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Don’t expect Trudeau to tackle Canadian Forces misconduct crisis

What does it take for Prime Minister Justin Trudeau and his government of goof-offs to learn anything?

How is it that after weeks of committee hearings, terrible headlines, and shocking revelations, where the public learned how the country’s top general was accused of sexual impropriety and misconduct, taught the so-called brain trust in the Prime Minister’s Office absolutely nothing?

At the end of last week Maj.-Gen. Dany Fortin was abruptly removed from his job heading the federal vaccine response. It turns out he’s under investigation for — wait for this one — allegations of sexual misconduct.

A general, under investigation for sexual misconduct, my how very novel.

Bad enough that yet another decorated and endlessly promoted member of our armed forces is accused of, well we’re not exactly sure what he’s been accused of, other than it’s sexual, but anyway bad enough he’s accused of something. But it’s made all the worse because the prime minister has known about it for weeks.

So did his defence minister, Harjit Sajjan, who was apparently told at the same time as Trudeau.

As Trudeau tells it, it would be inappropriate for him — or Sajjan — to know the details of the investigation. We don’t even know what kind of investigation is going on. Military police? Human resources paper pushing? RCMP?

What ever it is, the “Gosh, I couldn’t know details about it, that might interfere with the investigation” bit is an easy way to remove himself and his minister from having any responsibility for what is going on right beneath their noses.

A weird thing that comes up in some of the stories about Fortin. Anonymous government sources are sure to point out that whatever the allegations are it predates the military’s failed attempt at getting rid of harassment, operation honour. Started in 2015, it’s now a thing they’re no longer doing. Obviously the job was done? Too hard? Never really tried?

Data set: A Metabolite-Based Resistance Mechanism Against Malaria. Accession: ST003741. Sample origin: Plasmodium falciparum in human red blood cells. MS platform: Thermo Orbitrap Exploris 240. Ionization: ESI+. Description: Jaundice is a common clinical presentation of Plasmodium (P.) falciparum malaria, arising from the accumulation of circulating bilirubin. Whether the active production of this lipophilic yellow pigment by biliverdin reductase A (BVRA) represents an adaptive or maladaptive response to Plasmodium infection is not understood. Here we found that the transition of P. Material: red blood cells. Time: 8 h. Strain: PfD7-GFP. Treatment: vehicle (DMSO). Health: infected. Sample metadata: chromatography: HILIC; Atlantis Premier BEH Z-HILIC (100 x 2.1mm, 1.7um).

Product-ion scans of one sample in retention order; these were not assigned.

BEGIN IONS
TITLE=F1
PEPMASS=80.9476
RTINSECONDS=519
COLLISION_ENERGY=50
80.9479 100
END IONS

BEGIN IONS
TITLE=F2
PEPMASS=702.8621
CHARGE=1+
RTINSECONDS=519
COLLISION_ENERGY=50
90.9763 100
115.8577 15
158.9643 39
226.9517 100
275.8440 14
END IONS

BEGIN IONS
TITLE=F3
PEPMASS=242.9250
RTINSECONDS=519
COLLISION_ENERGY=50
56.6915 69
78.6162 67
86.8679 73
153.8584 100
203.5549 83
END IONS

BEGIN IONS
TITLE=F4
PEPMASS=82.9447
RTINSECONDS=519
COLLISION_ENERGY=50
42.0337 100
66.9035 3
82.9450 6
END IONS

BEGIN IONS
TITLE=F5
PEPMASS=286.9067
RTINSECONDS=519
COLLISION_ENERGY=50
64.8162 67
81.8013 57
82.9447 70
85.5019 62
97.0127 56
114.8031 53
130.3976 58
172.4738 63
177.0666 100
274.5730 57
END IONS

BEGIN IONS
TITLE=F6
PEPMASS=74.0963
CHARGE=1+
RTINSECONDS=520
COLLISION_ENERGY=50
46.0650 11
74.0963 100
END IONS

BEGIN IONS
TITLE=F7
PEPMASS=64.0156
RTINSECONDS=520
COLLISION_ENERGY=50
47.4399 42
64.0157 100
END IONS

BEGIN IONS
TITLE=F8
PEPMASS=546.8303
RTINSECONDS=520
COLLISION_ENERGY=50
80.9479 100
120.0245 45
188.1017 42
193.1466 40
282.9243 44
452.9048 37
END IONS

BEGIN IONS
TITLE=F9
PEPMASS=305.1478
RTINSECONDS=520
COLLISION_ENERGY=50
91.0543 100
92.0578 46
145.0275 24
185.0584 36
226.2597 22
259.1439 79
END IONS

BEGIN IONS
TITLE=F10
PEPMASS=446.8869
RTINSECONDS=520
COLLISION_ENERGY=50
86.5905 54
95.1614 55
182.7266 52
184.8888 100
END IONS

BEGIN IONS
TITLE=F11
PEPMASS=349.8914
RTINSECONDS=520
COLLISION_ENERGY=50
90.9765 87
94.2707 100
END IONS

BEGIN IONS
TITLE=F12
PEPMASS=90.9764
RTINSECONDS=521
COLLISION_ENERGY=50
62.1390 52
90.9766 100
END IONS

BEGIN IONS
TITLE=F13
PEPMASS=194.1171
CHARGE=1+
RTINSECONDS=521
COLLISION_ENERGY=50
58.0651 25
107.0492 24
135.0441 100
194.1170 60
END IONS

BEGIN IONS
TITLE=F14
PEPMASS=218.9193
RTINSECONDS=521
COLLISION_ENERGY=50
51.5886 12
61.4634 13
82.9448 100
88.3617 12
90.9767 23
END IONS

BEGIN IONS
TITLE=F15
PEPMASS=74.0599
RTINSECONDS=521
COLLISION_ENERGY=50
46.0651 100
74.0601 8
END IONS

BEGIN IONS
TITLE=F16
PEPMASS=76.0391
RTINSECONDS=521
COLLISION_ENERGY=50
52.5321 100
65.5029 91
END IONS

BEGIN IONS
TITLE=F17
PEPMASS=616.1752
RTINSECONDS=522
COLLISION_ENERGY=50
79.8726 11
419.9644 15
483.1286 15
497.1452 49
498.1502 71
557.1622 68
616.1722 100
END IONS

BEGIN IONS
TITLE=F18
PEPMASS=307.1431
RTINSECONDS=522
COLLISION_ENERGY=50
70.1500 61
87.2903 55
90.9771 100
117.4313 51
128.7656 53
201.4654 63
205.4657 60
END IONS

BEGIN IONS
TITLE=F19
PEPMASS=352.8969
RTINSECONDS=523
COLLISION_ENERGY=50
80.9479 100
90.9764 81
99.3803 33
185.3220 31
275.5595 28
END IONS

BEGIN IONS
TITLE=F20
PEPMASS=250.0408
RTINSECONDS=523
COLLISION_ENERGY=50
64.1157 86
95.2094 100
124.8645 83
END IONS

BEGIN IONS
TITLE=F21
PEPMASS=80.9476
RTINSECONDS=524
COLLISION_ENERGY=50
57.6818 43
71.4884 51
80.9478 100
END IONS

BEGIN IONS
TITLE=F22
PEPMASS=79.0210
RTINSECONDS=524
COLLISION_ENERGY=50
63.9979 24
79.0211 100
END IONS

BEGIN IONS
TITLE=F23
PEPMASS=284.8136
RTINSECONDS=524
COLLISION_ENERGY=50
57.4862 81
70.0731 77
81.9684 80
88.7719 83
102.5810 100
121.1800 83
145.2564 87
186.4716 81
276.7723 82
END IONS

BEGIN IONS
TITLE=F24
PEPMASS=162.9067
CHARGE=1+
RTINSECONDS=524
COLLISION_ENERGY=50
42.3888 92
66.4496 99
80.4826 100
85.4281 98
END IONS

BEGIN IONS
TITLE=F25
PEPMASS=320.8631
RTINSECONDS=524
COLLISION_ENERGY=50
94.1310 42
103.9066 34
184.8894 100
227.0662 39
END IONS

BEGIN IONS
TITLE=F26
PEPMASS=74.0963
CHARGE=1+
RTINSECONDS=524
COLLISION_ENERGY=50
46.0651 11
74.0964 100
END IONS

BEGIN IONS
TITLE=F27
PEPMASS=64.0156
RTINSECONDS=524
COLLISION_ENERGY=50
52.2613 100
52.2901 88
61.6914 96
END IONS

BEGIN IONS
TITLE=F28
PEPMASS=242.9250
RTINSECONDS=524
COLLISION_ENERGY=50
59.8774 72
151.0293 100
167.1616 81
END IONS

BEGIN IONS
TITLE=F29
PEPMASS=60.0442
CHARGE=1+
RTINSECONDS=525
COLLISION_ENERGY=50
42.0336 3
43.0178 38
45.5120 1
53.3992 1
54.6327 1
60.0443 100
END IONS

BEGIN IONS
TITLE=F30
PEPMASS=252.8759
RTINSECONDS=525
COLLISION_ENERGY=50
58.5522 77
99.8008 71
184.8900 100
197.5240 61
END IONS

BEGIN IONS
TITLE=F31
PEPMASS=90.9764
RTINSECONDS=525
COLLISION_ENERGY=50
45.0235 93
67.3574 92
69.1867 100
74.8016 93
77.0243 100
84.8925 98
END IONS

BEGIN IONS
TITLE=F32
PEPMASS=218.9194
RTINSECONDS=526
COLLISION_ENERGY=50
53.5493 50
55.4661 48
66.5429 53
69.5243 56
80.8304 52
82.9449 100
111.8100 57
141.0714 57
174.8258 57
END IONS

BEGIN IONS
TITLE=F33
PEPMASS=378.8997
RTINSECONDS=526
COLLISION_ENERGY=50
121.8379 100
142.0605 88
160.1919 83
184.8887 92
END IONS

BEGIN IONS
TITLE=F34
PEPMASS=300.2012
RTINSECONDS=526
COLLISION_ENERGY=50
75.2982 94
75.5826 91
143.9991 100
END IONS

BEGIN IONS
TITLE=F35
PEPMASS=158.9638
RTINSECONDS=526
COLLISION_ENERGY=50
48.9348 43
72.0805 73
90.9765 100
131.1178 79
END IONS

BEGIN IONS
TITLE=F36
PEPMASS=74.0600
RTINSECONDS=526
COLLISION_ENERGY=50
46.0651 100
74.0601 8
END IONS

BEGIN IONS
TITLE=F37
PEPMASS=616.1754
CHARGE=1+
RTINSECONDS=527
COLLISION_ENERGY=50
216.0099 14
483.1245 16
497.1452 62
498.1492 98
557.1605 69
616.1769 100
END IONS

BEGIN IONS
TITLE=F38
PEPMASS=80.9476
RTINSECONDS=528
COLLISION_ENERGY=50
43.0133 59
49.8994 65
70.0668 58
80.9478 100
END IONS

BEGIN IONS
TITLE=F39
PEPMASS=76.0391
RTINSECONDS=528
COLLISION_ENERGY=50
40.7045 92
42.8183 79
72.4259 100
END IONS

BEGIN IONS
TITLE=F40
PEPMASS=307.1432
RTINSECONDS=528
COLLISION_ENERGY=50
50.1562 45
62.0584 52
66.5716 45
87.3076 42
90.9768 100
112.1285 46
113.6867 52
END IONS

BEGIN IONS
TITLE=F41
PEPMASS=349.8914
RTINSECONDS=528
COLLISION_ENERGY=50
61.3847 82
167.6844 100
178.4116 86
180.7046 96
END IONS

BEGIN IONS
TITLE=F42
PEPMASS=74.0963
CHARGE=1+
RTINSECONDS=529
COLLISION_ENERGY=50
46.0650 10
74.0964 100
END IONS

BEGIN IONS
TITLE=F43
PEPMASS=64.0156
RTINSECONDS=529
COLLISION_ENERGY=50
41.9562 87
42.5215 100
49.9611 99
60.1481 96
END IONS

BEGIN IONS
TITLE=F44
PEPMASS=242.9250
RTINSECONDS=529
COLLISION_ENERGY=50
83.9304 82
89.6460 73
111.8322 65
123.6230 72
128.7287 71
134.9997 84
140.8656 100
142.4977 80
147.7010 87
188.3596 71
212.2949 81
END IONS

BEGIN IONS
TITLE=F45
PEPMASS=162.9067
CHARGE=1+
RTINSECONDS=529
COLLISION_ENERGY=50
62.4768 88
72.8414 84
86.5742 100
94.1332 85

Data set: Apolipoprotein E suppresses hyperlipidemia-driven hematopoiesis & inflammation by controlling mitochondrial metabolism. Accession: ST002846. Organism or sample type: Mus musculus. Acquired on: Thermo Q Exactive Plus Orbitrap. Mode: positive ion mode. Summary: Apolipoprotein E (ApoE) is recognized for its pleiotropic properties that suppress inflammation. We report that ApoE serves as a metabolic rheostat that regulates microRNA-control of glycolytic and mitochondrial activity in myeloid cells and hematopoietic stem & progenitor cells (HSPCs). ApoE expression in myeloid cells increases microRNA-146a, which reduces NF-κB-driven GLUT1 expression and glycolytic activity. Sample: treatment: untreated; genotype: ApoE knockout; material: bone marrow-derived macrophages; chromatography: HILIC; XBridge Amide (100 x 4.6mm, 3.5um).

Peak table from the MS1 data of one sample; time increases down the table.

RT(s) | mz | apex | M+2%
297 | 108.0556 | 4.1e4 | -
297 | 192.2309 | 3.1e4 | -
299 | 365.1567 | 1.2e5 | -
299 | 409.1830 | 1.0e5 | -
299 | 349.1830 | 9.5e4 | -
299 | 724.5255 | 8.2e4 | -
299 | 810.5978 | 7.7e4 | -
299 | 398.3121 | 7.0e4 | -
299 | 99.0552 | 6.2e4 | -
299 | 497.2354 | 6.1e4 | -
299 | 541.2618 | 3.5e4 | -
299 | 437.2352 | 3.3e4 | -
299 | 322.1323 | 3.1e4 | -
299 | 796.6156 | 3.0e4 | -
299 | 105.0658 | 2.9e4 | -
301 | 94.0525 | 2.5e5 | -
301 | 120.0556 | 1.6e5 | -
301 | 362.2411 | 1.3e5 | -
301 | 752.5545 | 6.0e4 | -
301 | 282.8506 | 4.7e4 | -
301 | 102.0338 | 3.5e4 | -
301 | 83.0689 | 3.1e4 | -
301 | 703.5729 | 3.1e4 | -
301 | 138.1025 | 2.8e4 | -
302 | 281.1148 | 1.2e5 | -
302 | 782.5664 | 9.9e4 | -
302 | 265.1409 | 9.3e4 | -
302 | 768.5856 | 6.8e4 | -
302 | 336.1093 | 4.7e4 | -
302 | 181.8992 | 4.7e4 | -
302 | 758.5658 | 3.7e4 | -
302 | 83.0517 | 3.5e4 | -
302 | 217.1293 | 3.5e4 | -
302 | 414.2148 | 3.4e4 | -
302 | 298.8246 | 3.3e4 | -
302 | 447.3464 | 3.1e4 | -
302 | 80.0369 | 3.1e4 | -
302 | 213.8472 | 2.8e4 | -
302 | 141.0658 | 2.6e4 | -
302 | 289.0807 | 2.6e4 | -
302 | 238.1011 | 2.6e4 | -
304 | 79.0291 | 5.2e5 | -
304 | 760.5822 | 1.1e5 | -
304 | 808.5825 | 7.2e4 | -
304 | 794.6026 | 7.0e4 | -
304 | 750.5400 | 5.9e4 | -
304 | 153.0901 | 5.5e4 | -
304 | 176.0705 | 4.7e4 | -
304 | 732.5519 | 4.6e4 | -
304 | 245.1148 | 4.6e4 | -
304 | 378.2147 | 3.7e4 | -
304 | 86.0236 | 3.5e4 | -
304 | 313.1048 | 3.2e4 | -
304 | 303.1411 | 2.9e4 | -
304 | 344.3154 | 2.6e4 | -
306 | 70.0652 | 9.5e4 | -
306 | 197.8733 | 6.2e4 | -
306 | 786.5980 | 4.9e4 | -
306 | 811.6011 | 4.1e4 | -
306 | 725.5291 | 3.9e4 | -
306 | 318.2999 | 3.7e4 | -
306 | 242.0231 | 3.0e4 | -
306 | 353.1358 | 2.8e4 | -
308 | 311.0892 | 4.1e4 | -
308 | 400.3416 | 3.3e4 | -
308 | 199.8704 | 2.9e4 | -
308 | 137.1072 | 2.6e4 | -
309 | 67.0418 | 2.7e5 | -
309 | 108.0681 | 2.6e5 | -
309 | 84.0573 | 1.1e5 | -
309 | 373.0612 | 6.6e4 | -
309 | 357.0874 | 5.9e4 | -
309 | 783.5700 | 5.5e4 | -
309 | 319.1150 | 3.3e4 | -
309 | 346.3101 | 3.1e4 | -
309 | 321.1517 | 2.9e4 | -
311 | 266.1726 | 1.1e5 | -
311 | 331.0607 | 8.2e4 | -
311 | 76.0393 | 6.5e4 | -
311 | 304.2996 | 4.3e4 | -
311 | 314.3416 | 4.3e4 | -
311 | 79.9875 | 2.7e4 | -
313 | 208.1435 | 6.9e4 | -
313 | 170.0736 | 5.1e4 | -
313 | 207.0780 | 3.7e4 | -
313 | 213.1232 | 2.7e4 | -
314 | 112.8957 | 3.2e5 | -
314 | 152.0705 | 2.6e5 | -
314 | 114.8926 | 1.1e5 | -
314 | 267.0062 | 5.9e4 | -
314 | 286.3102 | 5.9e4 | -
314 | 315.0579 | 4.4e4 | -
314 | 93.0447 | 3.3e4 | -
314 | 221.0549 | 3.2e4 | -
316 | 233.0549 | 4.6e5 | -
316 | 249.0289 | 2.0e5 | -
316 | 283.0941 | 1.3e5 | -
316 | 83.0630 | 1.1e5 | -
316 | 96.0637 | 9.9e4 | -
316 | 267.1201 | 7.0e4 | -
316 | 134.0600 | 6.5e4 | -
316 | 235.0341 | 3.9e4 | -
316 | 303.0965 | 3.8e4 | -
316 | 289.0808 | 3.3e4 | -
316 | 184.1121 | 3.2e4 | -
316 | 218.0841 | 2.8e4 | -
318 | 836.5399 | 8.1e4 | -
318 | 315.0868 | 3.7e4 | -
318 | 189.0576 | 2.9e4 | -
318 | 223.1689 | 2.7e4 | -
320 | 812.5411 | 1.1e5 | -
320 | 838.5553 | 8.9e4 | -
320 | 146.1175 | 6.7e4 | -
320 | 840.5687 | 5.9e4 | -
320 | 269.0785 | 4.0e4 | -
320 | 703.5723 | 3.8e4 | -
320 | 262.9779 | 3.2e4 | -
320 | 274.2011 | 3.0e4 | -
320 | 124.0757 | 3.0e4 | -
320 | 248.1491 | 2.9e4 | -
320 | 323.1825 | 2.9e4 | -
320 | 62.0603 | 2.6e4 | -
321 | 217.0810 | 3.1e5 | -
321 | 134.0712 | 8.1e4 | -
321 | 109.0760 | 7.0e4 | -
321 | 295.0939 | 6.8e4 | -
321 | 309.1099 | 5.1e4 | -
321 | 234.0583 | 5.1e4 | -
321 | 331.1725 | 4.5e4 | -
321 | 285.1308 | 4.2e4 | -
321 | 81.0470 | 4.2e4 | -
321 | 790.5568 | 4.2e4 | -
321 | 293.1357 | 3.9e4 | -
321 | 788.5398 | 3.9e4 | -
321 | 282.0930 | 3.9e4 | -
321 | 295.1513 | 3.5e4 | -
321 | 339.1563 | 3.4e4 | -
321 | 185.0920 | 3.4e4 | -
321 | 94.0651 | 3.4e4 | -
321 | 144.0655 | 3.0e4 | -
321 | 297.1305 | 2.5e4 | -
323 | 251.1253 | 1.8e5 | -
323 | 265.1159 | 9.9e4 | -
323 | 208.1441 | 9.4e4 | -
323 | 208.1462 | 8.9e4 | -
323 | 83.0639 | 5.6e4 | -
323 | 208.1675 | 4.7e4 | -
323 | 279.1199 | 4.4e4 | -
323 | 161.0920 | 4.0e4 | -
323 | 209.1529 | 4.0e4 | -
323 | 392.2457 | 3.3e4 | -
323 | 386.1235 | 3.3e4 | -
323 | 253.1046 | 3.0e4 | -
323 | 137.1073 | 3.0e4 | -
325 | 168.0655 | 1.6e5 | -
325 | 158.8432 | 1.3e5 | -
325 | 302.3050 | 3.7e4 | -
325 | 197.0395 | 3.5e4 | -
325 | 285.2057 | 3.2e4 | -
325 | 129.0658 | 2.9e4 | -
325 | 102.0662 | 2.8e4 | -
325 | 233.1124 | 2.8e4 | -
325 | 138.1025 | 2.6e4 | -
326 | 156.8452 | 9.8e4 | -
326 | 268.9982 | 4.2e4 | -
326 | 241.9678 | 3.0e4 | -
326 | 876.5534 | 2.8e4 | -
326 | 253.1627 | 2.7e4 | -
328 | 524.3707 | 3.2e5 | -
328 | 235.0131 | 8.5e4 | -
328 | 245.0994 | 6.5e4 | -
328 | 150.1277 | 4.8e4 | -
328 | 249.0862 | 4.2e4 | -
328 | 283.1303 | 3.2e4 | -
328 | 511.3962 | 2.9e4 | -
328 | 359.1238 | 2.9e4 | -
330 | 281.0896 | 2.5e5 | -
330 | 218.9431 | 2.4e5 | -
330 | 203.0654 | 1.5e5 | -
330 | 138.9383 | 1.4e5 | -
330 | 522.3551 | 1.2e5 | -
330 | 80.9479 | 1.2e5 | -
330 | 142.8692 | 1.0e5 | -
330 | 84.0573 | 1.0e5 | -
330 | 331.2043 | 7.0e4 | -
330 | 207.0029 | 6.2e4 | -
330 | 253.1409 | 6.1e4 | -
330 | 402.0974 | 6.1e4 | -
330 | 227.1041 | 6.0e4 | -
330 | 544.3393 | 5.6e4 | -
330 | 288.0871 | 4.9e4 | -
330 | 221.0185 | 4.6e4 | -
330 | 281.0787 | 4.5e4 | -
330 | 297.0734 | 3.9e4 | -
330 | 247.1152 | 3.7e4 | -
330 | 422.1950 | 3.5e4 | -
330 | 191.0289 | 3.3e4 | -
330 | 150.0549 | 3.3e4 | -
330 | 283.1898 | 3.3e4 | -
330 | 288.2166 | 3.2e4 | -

Anyway, the reason the sources are pushing this line, I think, are to some how make it like it’s out of the government’s hands. How could anything have been done, after all, if the misconduct happened before they even bothered to try stopping this sort of thing. But it’s damning in its own way. Misconduct is so rife that one could be forgiven for thinking it’s a requirement to rise through the ranks.

It’s worth emphasizing just how much of the top brass has been implicated in their own individual misconduct cases, care of CBC:

Jonathan Vance got to retire as chief of the defence staff before it came to light his apparent misdeeds. Then the guy that replaced him, Adm. Art McDonald, had to step out of the job because it turned out he too was facing sexual misconduct allegations. Last week the head of military personnel Vice-Adm. Hayden Edmundson had his status upgraded to permanently out of that job after sexual assault allegations surfaced against him. Lt.-Gen. Christopher Coates has retired after it became public he had an affair with a U.S. defence department staffer. The former special operations chief, Maj.-Gen. Peter Dawe, had to be put on leave for writing a letter of support for a solider convicted of sexual assault. And finally — for the half a second or so — Lt.-Col. Raphaël Guay had to be temporarily removed as commander of the military intelligence school.

This is an organization where soon they’re going to have to hand out medals and ribbons to the senior commanders who haven’t been accused of some sort of misconduct just so they can be identified when they’re out in public.

The willingness for Trudeau to pass this off as something he shouldn’t be diving too deeply on, for fear of interfering in individual allegations of misconduct and somehow tainting them, is a sign this is just a problem he’s not interested in fixing.

Removing himself from the line of responsibility, in the name of protecting some secret investigation process — so secret we aren’t even told who is investigating — isn’t about protecting justice, it’s about protecting himself.

That’s why Fortin could stay on one of the most important jobs of the moment weeks after Trudeau was aware he might have committed some sort of misconduct.

The incuriosity of everyone in the government, from the prime minister on down, is a sign of leadership not only uninterested in fixing the obviously deep problems within the Canadian Forces, but uninterested in even knowing there are problems.

It has turned into a communications problem for the government, so they are treating it as such. Like everything else they do, they’re led by their desire to find the right PR line to feed the public.

It’s a farcical way to run a government, but that’s the Trudeau era for you.

Justin Trudeau didn’t want to be prime minister to do things, or to solve problems. He wanted to be prime minster to be prime minister. He hasn’t learned a lesson because he has no interest in actually doing the job. He’s just there to embody the job.

He’s been prime minster for six years now, and he might end up having it for six more.

Makes you wonder what the point of it all is.

Photo Credit: CBC News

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